Description:  Nuclear Magnetic Resonance (NMR) is a principal physical method for the characterization of chemical samples. Magnetic Resonance Imaging (MRI) is a related method widely applied in the medicine and materials sciences. All NMR and MRI experiments rely on software programs, called pulse sequences, which are the recipes for applying a sequence of radio-frequency and magnetic field gradient pulses to the sample and recording the radio-frequency response from the sample. There are thousands of NMR and MRI pulse sequences in the literature, with most of them never published in electronic form.

We are building a "Web 2.0" application that will allow scientists to store, identify, document, configure, retrieve and configure the NMR pulse sequences, as well as provide tools for the curation of entries, user rating and communication between the authors and the users.

A pivotal part of the pulse sequence database will be an industry-standard revision control system - git - with a custom-built user interface that will allow scientists to easily deposit files into the system, without being exposed to the complexities of the underlying revision control system.

This project is part of the long term research efforts of Prof. Shaka and Dr. Fadeev, Director of the Biomolecular NMR Lab at UCI.

Student’s Involvement and Expected Outcomes
The student involved in the project will investigate how to create a simple user interface for the customized (with limited functionality) git revision control system, easily accessible to users who are not experts in such systems. The user interface will be specifically tailored to the domain of NMR spectroscopy. The student will be responsible for the implementation of the software system, writing test code, actively collaborating with Prof. Shaka (the faculty mentor) and Dr. Fadeev (the technical lead).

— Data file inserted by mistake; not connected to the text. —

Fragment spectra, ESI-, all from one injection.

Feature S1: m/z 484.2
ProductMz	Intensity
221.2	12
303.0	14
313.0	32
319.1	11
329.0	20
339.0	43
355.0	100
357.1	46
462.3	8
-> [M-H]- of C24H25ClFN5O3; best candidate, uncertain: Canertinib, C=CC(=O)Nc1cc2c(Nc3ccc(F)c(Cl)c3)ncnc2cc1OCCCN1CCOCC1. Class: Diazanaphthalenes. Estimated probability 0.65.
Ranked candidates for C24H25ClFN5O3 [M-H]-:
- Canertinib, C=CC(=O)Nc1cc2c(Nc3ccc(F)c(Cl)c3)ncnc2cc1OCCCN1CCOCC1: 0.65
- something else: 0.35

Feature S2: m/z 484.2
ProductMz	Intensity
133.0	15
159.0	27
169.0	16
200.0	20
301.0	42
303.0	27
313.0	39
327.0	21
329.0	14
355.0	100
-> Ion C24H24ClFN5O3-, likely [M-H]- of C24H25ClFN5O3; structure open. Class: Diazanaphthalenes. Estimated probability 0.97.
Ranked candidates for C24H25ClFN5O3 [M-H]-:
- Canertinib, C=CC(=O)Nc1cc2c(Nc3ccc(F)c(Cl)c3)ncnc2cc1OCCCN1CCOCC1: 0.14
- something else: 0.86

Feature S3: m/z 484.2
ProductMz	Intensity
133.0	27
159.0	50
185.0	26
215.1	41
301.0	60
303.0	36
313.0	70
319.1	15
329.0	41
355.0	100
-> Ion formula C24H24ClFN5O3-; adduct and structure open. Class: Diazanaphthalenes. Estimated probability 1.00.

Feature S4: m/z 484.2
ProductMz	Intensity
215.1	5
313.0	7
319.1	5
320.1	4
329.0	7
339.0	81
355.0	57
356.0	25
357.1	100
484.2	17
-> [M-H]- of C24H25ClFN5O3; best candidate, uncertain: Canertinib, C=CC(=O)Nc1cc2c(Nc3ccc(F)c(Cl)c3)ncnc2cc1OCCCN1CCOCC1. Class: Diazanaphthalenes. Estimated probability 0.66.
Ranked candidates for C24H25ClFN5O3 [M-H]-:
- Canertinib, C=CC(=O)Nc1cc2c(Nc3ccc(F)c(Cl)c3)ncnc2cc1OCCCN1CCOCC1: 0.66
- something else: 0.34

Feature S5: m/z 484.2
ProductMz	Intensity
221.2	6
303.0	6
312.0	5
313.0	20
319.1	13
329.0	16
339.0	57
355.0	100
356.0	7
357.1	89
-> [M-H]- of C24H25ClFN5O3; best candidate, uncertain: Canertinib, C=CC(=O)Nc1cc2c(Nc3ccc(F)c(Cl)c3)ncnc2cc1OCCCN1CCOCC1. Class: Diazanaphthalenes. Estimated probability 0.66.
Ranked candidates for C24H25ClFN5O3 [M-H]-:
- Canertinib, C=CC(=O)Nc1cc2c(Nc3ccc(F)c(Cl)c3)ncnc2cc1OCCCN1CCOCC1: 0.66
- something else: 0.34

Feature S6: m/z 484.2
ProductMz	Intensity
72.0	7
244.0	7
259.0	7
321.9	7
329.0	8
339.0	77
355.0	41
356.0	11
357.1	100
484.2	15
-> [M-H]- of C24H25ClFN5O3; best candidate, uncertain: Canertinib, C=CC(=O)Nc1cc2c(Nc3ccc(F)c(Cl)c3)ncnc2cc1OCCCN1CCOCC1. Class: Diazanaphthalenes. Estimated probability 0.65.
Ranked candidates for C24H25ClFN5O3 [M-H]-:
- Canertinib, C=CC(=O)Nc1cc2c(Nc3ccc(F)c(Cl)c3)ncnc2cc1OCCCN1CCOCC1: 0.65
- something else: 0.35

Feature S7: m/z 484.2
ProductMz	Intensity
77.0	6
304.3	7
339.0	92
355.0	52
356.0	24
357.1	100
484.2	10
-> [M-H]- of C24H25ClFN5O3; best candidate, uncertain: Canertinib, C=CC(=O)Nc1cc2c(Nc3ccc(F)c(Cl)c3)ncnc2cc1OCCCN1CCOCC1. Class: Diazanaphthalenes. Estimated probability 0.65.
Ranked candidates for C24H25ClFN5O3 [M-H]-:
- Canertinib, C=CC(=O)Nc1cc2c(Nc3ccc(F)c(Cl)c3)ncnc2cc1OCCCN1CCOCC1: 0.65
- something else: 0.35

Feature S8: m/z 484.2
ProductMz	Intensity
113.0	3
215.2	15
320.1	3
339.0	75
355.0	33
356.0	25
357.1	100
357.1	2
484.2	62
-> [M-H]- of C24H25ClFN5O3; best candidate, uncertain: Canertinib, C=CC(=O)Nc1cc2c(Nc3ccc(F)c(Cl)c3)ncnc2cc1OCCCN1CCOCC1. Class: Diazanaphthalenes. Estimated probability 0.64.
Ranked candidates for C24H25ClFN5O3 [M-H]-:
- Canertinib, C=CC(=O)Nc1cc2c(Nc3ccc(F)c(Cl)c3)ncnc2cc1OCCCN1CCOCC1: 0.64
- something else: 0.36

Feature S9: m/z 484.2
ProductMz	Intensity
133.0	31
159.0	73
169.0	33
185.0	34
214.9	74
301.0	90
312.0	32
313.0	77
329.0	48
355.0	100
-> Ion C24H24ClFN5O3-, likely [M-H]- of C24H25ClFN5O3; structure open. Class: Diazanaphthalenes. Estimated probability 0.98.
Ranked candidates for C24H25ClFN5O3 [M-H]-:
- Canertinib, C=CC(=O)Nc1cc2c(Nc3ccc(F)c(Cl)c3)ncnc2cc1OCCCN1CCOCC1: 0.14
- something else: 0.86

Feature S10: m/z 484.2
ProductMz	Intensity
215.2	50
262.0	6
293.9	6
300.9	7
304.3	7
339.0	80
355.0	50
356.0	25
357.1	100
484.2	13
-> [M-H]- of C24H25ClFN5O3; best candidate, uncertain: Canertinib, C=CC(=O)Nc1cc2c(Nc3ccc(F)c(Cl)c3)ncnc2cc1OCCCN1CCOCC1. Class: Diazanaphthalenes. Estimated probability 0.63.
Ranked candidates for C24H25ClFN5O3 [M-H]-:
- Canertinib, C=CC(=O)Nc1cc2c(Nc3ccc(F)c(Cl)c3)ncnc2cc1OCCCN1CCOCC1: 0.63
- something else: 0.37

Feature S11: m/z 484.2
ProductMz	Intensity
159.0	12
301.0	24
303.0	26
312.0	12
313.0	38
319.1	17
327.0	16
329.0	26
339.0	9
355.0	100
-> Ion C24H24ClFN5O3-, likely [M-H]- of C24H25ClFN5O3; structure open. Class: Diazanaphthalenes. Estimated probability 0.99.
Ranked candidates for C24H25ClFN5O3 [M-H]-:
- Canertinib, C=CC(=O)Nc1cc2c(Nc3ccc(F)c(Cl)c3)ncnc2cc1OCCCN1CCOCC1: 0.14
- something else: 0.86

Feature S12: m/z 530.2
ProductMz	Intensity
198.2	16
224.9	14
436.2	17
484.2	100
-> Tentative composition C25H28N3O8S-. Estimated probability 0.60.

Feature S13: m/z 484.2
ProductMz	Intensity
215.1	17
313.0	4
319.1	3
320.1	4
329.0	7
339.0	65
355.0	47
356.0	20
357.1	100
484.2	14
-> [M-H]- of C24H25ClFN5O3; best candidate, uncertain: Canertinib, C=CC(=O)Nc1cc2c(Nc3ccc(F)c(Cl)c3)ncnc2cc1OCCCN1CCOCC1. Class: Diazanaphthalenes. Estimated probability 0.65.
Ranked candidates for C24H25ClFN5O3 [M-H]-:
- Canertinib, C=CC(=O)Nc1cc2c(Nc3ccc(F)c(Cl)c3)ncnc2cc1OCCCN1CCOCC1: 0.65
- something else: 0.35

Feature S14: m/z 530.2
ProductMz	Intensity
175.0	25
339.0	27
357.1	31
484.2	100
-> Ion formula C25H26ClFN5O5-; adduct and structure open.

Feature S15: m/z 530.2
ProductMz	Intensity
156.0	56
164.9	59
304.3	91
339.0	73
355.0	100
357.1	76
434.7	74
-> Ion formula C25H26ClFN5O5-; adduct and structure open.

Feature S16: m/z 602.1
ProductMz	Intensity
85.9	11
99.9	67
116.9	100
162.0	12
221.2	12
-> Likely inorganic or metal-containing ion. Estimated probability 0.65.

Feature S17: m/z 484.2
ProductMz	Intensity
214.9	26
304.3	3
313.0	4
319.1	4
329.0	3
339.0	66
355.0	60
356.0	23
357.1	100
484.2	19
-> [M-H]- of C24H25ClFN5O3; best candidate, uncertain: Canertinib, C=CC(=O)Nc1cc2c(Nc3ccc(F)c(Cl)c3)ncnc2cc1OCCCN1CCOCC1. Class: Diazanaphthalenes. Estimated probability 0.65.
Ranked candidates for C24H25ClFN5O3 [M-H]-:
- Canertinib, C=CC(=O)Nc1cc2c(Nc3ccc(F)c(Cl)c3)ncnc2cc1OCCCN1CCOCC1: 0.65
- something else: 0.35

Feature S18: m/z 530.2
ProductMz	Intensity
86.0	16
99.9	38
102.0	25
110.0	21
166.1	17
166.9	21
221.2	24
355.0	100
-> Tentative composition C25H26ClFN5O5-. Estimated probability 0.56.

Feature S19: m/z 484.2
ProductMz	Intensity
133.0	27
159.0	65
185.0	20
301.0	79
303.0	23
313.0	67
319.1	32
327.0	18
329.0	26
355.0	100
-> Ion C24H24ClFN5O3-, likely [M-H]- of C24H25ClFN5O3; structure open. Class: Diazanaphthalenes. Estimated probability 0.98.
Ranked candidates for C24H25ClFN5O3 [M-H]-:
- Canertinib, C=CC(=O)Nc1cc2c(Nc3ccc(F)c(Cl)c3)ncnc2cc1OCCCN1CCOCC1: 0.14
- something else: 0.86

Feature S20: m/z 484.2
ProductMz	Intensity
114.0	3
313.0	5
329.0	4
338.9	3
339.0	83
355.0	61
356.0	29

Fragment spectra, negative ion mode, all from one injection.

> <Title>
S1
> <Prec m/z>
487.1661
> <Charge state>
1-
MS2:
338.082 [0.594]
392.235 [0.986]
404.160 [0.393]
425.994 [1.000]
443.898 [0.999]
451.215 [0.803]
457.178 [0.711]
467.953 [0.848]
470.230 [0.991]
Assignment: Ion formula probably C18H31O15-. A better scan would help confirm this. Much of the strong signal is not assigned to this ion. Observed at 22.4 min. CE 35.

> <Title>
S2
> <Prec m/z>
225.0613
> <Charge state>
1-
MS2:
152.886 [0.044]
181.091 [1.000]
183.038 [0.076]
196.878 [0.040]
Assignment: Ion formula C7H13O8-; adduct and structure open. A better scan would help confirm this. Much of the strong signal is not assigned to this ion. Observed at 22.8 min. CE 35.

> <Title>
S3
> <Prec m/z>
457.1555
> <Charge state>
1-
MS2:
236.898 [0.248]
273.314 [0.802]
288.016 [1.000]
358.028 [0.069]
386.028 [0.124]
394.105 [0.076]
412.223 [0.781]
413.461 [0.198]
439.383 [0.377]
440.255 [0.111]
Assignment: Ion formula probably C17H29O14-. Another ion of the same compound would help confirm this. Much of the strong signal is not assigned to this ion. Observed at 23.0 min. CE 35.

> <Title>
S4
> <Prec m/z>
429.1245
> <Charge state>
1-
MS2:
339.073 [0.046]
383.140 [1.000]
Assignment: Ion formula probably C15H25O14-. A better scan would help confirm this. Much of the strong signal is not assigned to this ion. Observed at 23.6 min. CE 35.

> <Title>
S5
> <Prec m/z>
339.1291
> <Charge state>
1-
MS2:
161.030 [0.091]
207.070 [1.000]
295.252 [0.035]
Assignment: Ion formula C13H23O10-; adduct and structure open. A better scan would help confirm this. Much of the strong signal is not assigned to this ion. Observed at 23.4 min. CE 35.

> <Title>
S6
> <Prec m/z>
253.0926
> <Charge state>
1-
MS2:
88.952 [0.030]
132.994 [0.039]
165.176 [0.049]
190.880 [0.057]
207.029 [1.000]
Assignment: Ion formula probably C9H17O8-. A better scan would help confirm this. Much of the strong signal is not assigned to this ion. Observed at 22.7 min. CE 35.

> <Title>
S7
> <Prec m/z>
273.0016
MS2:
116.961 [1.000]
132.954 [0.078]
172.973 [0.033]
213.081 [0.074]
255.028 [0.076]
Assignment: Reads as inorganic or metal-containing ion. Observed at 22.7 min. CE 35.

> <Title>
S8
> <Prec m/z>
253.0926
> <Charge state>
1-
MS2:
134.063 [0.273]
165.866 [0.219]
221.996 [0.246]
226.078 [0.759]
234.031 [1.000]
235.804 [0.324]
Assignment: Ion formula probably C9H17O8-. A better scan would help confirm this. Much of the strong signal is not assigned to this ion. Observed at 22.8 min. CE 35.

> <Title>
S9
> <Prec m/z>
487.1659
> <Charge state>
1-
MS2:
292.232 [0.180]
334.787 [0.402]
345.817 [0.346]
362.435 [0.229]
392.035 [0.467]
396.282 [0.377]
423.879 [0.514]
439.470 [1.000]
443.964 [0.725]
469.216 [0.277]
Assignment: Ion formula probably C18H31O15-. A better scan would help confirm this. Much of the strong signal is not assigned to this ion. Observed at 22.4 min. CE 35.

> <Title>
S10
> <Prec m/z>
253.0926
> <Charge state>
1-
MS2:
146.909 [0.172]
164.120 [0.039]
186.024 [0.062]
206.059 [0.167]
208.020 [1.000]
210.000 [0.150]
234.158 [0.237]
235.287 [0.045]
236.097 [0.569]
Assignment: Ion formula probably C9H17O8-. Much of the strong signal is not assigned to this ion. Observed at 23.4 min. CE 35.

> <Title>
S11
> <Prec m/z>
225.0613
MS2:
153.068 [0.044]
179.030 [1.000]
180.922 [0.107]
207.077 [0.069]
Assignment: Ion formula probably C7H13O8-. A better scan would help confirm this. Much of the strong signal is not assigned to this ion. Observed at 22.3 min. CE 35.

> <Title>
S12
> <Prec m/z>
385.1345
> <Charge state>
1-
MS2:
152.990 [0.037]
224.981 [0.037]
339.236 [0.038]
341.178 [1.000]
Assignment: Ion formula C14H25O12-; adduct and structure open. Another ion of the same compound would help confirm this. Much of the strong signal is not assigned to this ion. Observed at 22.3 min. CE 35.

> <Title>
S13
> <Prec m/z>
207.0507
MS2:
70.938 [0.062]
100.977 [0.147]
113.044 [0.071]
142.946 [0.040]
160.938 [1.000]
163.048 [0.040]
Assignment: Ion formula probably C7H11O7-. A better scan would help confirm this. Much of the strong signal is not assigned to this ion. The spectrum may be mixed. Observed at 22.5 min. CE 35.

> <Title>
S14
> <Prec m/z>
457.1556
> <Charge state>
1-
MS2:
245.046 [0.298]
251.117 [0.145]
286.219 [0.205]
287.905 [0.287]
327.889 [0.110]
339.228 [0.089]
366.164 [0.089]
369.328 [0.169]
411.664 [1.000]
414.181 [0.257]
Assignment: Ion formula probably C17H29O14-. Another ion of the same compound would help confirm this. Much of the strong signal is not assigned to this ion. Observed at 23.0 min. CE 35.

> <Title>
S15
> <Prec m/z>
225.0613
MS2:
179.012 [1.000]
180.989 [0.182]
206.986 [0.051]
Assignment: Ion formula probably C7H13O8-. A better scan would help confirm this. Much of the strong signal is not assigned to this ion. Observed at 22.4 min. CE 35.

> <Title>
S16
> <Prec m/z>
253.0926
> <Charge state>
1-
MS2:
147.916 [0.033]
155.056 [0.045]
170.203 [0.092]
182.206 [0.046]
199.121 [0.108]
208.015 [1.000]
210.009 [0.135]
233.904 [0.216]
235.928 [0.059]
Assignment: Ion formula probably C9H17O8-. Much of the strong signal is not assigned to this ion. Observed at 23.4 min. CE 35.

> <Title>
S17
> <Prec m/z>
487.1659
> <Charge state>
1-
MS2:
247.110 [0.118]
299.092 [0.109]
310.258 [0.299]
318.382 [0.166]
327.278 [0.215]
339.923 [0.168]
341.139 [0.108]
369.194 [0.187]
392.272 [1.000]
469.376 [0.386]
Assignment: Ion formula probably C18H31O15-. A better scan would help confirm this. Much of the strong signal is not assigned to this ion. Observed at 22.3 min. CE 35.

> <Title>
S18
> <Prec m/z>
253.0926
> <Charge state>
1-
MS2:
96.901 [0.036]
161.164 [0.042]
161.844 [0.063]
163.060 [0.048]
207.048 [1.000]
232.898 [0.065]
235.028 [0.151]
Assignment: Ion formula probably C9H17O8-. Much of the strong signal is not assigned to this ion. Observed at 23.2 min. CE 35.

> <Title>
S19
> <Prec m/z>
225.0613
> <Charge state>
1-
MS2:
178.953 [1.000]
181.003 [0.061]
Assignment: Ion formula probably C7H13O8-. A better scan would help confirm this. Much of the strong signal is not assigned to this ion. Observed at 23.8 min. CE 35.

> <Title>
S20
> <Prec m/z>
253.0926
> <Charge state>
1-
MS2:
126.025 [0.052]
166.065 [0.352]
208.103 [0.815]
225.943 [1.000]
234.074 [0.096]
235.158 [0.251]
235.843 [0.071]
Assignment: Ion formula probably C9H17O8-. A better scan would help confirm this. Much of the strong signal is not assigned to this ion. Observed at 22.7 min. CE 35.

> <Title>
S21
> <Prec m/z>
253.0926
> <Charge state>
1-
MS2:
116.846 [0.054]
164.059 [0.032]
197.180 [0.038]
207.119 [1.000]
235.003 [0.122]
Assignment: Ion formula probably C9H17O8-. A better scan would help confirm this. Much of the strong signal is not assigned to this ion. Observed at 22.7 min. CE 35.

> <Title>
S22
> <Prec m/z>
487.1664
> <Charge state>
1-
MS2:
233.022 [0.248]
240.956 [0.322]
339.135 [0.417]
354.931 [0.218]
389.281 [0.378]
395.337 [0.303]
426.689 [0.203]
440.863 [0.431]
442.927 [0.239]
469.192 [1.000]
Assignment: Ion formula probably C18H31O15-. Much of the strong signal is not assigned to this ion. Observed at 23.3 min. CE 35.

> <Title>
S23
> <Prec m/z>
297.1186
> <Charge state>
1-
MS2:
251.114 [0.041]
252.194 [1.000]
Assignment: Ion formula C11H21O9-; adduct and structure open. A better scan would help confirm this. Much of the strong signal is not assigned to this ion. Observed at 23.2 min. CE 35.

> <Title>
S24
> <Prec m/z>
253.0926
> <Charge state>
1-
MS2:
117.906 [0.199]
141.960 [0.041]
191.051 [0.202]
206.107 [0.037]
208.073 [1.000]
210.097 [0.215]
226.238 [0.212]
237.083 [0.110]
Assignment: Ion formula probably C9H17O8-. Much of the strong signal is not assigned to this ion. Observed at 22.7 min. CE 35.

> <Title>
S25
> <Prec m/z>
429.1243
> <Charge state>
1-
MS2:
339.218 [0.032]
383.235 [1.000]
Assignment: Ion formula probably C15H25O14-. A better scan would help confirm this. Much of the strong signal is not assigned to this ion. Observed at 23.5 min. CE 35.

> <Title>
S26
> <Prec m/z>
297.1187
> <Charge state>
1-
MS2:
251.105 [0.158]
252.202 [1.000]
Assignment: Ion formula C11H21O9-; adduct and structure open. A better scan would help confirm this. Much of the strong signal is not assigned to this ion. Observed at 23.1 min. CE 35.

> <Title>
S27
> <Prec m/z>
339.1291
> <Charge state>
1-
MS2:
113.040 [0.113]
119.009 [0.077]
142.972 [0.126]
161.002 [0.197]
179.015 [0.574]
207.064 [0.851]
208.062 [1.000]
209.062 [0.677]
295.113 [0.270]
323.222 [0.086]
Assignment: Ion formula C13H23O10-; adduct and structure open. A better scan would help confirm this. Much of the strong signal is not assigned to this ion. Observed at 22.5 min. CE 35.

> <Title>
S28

The expected outcome is a working prototype that will be deployed as the pilot project at the active website dedicated to NMR spectroscopy - The results of the project will significantly impact the field of NMR spectroscopy and the larger community of academic and industrial chemists and biologists that make use of NMR on the daily basis.

Recommended Reading
1) Timothy D. W. Claridge, "High Resolution NMR Techniques in Organic Chemistry", Tetrahedron Organic Chemistry Series, Vol. 19. Elsevier.

Prerequisites: Strong interest in software development is required. Familiarity with Python programming language is a plus.

Recommended Web sites and publications: 
   Information about git:
   Overview of the NMR Wiki Pulse Sequence Database:
   Web site for the biomolecular spectroscopy facility:

  Project #3:  Android-Based System for At-Home Health Monitoring
Faculty Mentor:  Professor Mark BachmanElectrical Engineering & Computer Science

Description:  This project will develop a sensor and control system than makes it easy to connect a wide variety of sensors and controllers to an Android-based user interface. The target application for this is at-home devices that unobtrusively monitor health-related activities or collect health data from people at home. The project will develop the hardware and software needed to quickly connect external units to a pad or mobile phone device via USB or Bluetooth. As part of this project, we will demonstrate the use of an Android pad to monitor a person's hand or foot movement during exercise or physical therapy.

Prerequisites: The student should have programming experience for sensor systems and mobile phone systems. Experience with health-related projects would be a plus.

  Project #4:  Cluster Computing for Media Production and Web Delivery Researchers
Faculty Mentor:  Professor Brad HughesEcology & Evolutionary Biology

Description:  The student researcher will investigate the question of how to most effectively cluster an array of computers for supercomputer workflow across intensive media production tasks alternating with deployment to web server role at different times. The research will involve aspects of server configurations, backup, web development, and cluster computer application to processing-heavy media production. Configuration of a small Apple Macintosh lab (funding for 18 systems has already been secured) to serve dual roles of multiple networked media productivity workstations and as a clustered server, and research will help determine optimized allocations and effective networking technologies. The student will also investigate the question of how to best support online learning communities of teachers.

Student’s Involvement and Expected Outcomes